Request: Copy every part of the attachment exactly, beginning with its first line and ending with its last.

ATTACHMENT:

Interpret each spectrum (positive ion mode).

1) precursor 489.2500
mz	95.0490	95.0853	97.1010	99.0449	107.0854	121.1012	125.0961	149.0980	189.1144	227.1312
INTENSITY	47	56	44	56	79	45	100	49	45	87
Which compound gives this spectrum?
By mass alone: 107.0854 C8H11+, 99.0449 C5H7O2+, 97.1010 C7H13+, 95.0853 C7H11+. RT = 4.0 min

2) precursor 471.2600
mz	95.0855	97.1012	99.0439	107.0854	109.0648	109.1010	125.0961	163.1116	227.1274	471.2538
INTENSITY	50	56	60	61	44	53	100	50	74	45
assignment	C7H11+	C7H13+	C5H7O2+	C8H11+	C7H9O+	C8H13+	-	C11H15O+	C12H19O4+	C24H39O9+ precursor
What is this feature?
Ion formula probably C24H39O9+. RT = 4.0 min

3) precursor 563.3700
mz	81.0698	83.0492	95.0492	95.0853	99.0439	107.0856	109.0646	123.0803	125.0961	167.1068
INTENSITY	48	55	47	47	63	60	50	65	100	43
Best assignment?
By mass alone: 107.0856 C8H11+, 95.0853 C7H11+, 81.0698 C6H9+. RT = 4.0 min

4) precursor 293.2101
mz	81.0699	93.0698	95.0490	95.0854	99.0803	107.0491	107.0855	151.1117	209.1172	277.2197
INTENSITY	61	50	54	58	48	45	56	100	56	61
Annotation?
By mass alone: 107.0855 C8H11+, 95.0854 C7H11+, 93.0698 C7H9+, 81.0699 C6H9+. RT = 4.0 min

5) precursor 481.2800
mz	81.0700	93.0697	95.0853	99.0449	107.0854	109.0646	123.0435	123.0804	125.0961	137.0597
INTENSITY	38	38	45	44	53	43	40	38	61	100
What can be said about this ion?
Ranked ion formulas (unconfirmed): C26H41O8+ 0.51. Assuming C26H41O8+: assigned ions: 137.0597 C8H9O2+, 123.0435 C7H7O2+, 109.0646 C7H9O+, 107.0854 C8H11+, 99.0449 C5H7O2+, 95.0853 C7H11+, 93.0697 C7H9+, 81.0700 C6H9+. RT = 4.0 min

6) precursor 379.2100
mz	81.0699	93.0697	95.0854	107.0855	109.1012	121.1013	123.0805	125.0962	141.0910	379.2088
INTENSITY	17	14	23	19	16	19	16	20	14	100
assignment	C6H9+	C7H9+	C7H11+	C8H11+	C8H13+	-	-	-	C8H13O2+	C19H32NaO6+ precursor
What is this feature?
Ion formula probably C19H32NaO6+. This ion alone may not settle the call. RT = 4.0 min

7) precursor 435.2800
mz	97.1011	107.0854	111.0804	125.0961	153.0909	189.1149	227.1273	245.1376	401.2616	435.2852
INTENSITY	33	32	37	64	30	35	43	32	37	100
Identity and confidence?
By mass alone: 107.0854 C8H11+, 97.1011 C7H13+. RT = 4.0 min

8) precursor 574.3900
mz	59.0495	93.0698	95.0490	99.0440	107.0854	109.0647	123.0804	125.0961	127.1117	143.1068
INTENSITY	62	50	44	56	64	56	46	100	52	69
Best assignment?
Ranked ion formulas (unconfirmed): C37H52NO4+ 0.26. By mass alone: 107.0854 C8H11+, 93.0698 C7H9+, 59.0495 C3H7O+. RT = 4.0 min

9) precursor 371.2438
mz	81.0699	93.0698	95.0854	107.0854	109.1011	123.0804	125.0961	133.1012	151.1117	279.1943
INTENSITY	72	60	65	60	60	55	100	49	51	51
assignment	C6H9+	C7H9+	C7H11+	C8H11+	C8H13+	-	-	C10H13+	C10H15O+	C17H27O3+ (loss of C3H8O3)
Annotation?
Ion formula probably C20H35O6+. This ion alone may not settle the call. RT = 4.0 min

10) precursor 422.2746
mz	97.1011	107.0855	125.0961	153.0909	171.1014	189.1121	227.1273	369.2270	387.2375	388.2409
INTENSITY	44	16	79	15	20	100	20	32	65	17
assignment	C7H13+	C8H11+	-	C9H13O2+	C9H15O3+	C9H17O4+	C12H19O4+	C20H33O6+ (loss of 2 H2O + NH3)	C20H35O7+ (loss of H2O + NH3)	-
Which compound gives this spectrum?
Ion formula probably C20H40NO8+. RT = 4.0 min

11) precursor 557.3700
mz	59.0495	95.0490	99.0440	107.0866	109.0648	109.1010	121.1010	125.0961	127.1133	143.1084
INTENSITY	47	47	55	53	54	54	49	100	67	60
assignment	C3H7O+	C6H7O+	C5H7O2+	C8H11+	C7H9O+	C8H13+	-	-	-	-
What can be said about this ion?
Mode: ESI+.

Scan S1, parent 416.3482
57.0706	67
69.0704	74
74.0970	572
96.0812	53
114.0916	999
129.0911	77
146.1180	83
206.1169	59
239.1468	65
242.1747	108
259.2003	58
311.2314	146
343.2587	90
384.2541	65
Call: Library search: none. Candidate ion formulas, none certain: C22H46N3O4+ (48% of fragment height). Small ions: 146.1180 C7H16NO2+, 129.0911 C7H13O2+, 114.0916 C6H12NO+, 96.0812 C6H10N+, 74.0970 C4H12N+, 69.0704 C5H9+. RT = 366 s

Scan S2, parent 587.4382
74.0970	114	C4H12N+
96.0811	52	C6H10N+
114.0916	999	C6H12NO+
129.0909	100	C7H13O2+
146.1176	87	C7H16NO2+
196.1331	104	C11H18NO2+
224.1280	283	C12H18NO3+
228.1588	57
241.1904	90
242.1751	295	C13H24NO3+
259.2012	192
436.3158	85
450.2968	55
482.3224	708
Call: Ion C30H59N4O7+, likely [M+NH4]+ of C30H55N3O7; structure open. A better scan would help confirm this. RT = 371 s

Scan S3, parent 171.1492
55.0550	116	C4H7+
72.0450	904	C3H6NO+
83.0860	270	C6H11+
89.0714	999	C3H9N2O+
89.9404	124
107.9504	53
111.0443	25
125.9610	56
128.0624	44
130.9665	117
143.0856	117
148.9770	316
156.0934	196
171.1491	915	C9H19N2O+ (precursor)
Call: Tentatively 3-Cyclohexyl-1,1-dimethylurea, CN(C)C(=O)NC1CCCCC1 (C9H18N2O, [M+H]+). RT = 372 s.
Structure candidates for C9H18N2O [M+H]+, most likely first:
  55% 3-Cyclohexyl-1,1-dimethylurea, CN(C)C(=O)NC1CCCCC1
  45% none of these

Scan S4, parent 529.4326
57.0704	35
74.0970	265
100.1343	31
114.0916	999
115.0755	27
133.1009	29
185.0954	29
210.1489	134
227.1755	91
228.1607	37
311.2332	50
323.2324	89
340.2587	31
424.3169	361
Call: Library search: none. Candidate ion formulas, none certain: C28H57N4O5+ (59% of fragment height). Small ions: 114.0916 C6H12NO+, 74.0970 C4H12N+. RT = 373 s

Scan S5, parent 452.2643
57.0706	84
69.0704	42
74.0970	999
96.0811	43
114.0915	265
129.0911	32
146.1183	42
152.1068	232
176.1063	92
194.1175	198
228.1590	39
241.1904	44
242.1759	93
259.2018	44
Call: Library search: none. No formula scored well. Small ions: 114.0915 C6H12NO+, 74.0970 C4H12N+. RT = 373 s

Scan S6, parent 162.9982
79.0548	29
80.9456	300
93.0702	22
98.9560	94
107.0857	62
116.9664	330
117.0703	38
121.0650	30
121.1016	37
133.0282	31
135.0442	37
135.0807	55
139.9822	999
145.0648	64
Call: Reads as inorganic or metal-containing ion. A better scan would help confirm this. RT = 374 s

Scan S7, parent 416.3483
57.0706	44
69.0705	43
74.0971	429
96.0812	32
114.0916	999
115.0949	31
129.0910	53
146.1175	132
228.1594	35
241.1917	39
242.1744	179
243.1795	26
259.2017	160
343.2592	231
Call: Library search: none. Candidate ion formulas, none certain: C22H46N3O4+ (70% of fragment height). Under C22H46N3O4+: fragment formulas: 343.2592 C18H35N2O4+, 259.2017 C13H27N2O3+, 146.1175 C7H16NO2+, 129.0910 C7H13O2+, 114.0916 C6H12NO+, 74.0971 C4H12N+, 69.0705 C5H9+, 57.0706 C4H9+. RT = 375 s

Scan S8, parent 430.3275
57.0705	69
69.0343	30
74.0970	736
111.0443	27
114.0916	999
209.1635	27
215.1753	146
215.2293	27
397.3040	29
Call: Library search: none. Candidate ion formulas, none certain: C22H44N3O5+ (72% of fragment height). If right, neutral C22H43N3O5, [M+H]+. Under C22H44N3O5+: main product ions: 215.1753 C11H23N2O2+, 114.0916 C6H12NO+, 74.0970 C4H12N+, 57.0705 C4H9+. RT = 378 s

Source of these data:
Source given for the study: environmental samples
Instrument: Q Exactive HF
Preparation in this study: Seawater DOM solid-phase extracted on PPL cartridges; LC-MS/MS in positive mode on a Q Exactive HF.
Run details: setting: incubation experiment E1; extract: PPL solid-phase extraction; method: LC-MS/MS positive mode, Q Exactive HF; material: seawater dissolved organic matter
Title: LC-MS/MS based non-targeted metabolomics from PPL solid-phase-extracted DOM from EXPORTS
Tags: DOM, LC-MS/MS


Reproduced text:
Interpret each spectrum (positive ion mode).

1) precursor 489.2500
mz	95.0490	95.0853	97.1010	99.0449	107.0854	121.1012	125.0961	149.0980	189.1144	227.1312
INTENSITY	47	56	44	56	79	45	100	49	45	87
Which compound gives this spectrum?
By mass alone: 107.0854 C8H11+, 99.0449 C5H7O2+, 97.1010 C7H13+, 95.0853 C7H11+. RT = 4.0 min

2) precursor 471.2600
mz	95.0855	97.1012	99.0439	107.0854	109.0648	109.1010	125.0961	163.1116	227.1274	471.2538
INTENSITY	50	56	60	61	44	53	100	50	74	45
assignment	C7H11+	C7H13+	C5H7O2+	C8H11+	C7H9O+	C8H13+	-	C11H15O+	C12H19O4+	C24H39O9+ precursor
What is this feature?
Ion formula probably C24H39O9+. RT = 4.0 min

3) precursor 563.3700
mz	81.0698	83.0492	95.0492	95.0853	99.0439	107.0856	109.0646	123.0803	125.0961	167.1068
INTENSITY	48	55	47	47	63	60	50	65	100	43
Best assignment?
By mass alone: 107.0856 C8H11+, 95.0853 C7H11+, 81.0698 C6H9+. RT = 4.0 min

4) precursor 293.2101
mz	81.0699	93.0698	95.0490	95.0854	99.0803	107.0491	107.0855	151.1117	209.1172	277.2197
INTENSITY	61	50	54	58	48	45	56	100	56	61
Annotation?
By mass alone: 107.0855 C8H11+, 95.0854 C7H11+, 93.0698 C7H9+, 81.0699 C6H9+. RT = 4.0 min

5) precursor 481.2800
mz	81.0700	93.0697	95.0853	99.0449	107.0854	109.0646	123.0435	123.0804	125.0961	137.0597
INTENSITY	38	38	45	44	53	43	40	38	61	100
What can be said about this ion?
Ranked ion formulas (unconfirmed): C26H41O8+ 0.51. Assuming C26H41O8+: assigned ions: 137.0597 C8H9O2+, 123.0435 C7H7O2+, 109.0646 C7H9O+, 107.0854 C8H11+, 99.0449 C5H7O2+, 95.0853 C7H11+, 93.0697 C7H9+, 81.0700 C6H9+. RT = 4.0 min

6) precursor 379.2100
mz	81.0699	93.0697	95.0854	107.0855	109.1012	121.1013	123.0805	125.0962	141.0910	379.2088
INTENSITY	17	14	23	19	16	19	16	20	14	100
assignment	C6H9+	C7H9+	C7H11+	C8H11+	C8H13+	-	-	-	C8H13O2+	C19H32NaO6+ precursor
What is this feature?
Ion formula probably C19H32NaO6+. This ion alone may not settle the call. RT = 4.0 min

7) precursor 435.2800
mz	97.1011	107.0854	111.0804	125.0961	153.0909	189.1149	227.1273	245.1376	401.2616	435.2852
INTENSITY	33	32	37	64	30	35	43	32	37	100
Identity and confidence?
By mass alone: 107.0854 C8H11+, 97.1011 C7H13+. RT = 4.0 min

8) precursor 574.3900
mz	59.0495	93.0698	95.0490	99.0440	107.0854	109.0647	123.0804	125.0961	127.1117	143.1068
INTENSITY	62	50	44	56	64	56	46	100	52	69
Best assignment?
Ranked ion formulas (unconfirmed): C37H52NO4+ 0.26. By mass alone: 107.0854 C8H11+, 93.0698 C7H9+, 59.0495 C3H7O+. RT = 4.0 min

9) precursor 371.2438
mz	81.0699	93.0698	95.0854	107.0854	109.1011	123.0804	125.0961	133.1012	151.1117	279.1943
INTENSITY	72	60	65	60	60	55	100	49	51	51
assignment	C6H9+	C7H9+	C7H11+	C8H11+	C8H13+	-	-	C10H13+	C10H15O+	C17H27O3+ (loss of C3H8O3)
Annotation?
Ion formula probably C20H35O6+. This ion alone may not settle the call. RT = 4.0 min

10) precursor 422.2746
mz	97.1011	107.0855	125.0961	153.0909	171.1014	189.1121	227.1273	369.2270	387.2375	388.2409
INTENSITY	44	16	79	15	20	100	20	32	65	17
assignment	C7H13+	C8H11+	-	C9H13O2+	C9H15O3+	C9H17O4+	C12H19O4+	C20H33O6+ (loss of 2 H2O + NH3)	C20H35O7+ (loss of H2O + NH3)	-
Which compound gives this spectrum?
Ion formula probably C20H40NO8+. RT = 4.0 min

11) precursor 557.3700
mz	59.0495	95.0490	99.0440	107.0866	109.0648	109.1010	121.1010	125.0961	127.1133	143.1084
INTENSITY	47	47	55	53	54	54	49	100	67	60
assignment	C3H7O+	C6H7O+	C5H7O2+	C8H11+	C7H9O+	C8H13+	-	-	-	-
What can be said about this ion?
Mode: ESI+.

Scan S1, parent 416.3482
57.0706	67
69.0704	74
74.0970	572
96.0812	53
114.0916	999
129.0911	77
146.1180	83
206.1169	59
239.1468	65
242.1747	108
259.2003	58
311.2314	146
343.2587	90
384.2541	65
Call: Library search: none. Candidate ion formulas, none certain: C22H46N3O4+ (48% of fragment height). Small ions: 146.1180 C7H16NO2+, 129.0911 C7H13O2+, 114.0916 C6H12NO+, 96.0812 C6H10N+, 74.0970 C4H12N+, 69.0704 C5H9+. RT = 366 s

Scan S2, parent 587.4382
74.0970	114	C4H12N+
96.0811	52	C6H10N+
114.0916	999	C6H12NO+
129.0909	100	C7H13O2+
146.1176	87	C7H16NO2+
196.1331	104	C11H18NO2+
224.1280	283	C12H18NO3+
228.1588	57
241.1904	90
242.1751	295	C13H24NO3+
259.2012	192
436.3158	85
450.2968	55
482.3224	708
Call: Ion C30H59N4O7+, likely [M+NH4]+ of C30H55N3O7; structure open. A better scan would help confirm this. RT = 371 s

Scan S3, parent 171.1492
55.0550	116	C4H7+
72.0450	904	C3H6NO+
83.0860	270	C6H11+
89.0714	999	C3H9N2O+
89.9404	124
107.9504	53
111.0443	25
125.9610	56
128.0624	44
130.9665	117
143.0856	117
148.9770	316
156.0934	196
171.1491	915	C9H19N2O+ (precursor)
Call: Tentatively 3-Cyclohexyl-1,1-dimethylurea, CN(C)C(=O)NC1CCCCC1 (C9H18N2O, [M+H]+). RT = 372 s.
Structure candidates for C9H18N2O [M+H]+, most likely first:
  55% 3-Cyclohexyl-1,1-dimethylurea, CN(C)C(=O)NC1CCCCC1
  45% none of these

Scan S4, parent 529.4326
57.0704	35
74.0970	265
100.1343	31
114.0916	999
115.0755	27
133.1009	29
185.0954	29
210.1489	134
227.1755	91
228.1607	37
311.2332	50
323.2324	89
340.2587	31
424.3169	361
Call: Library search: none. Candidate ion formulas, none certain: C28H57N4O5+ (59% of fragment height). Small ions: 114.0916 C6H12NO+, 74.0970 C4H12N+. RT = 373 s

Scan S5, parent 452.2643
57.0706	84
69.0704	42
74.0970	999
96.0811	43
114.0915	265
129.0911	32
146.1183	42
152.1068	232
176.1063	92
194.1175	198
228.1590	39
241.1904	44
242.1759	93
259.2018	44
Call: Library search: none. No formula scored well. Small ions: 114.0915 C6H12NO+, 74.0970 C4H12N+. RT = 373 s

Scan S6, parent 162.9982
79.0548	29
80.9456	300
93.0702	22
98.9560	94
107.0857	62
116.9664	330
117.0703	38
121.0650	30
121.1016	37
133.0282	31
135.0442	37
135.0807	55
139.9822	999
145.0648	64
Call: Reads as inorganic or metal-containing ion. A better scan would help confirm this. RT = 374 s

Scan S7, parent 416.3483
57.0706	44
69.0705	43
74.0971	429
96.0812	32
114.0916	999
115.0949	31
129.0910	53
146.1175	132
228.1594	35
241.1917	39
242.1744	179
243.1795	26
259.2017	160
343.2592	231
Call: Library search: none. Candidate ion formulas, none certain: C22H46N3O4+ (70% of fragment height). Under C22H46N3O4+: fragment formulas: 343.2592 C18H35N2O4+, 259.2017 C13H27N2O3+, 146.1175 C7H16NO2+, 129.0910 C7H13O2+, 114.0916 C6H12NO+, 74.0971 C4H12N+, 69.0705 C5H9+, 57.0706 C4H9+. RT = 375 s

Scan S8, parent 430.3275
57.0705	69
69.0343	30
74.0970	736
111.0443	27
114.0916	999
209.1635	27
215.1753	146
215.2293	27
397.3040	29
Call: Library search: none. Candidate ion formulas, none certain: C22H44N3O5+ (72% of fragment height). If right, neutral C22H43N3O5, [M+H]+. Under C22H44N3O5+: main product ions: 215.1753 C11H23N2O2+, 114.0916 C6H12NO+, 74.0970 C4H12N+, 57.0705 C4H9+. RT = 378 s

Source of these data:
Source given for the study: environmental samples
Instrument: Q Exactive HF
Preparation in this study: Seawater DOM solid-phase extracted on PPL cartridges; LC-MS/MS in positive mode on a Q Exactive HF.
Run details: setting: incubation experiment E1; extract: PPL solid-phase extraction; method: LC-MS/MS positive mode, Q Exactive HF; material: seawater dissolved organic matter
Title: LC-MS/MS based non-targeted metabolomics from PPL solid-phase-extracted DOM from EXPORTS
Tags: DOM, LC-MS/MS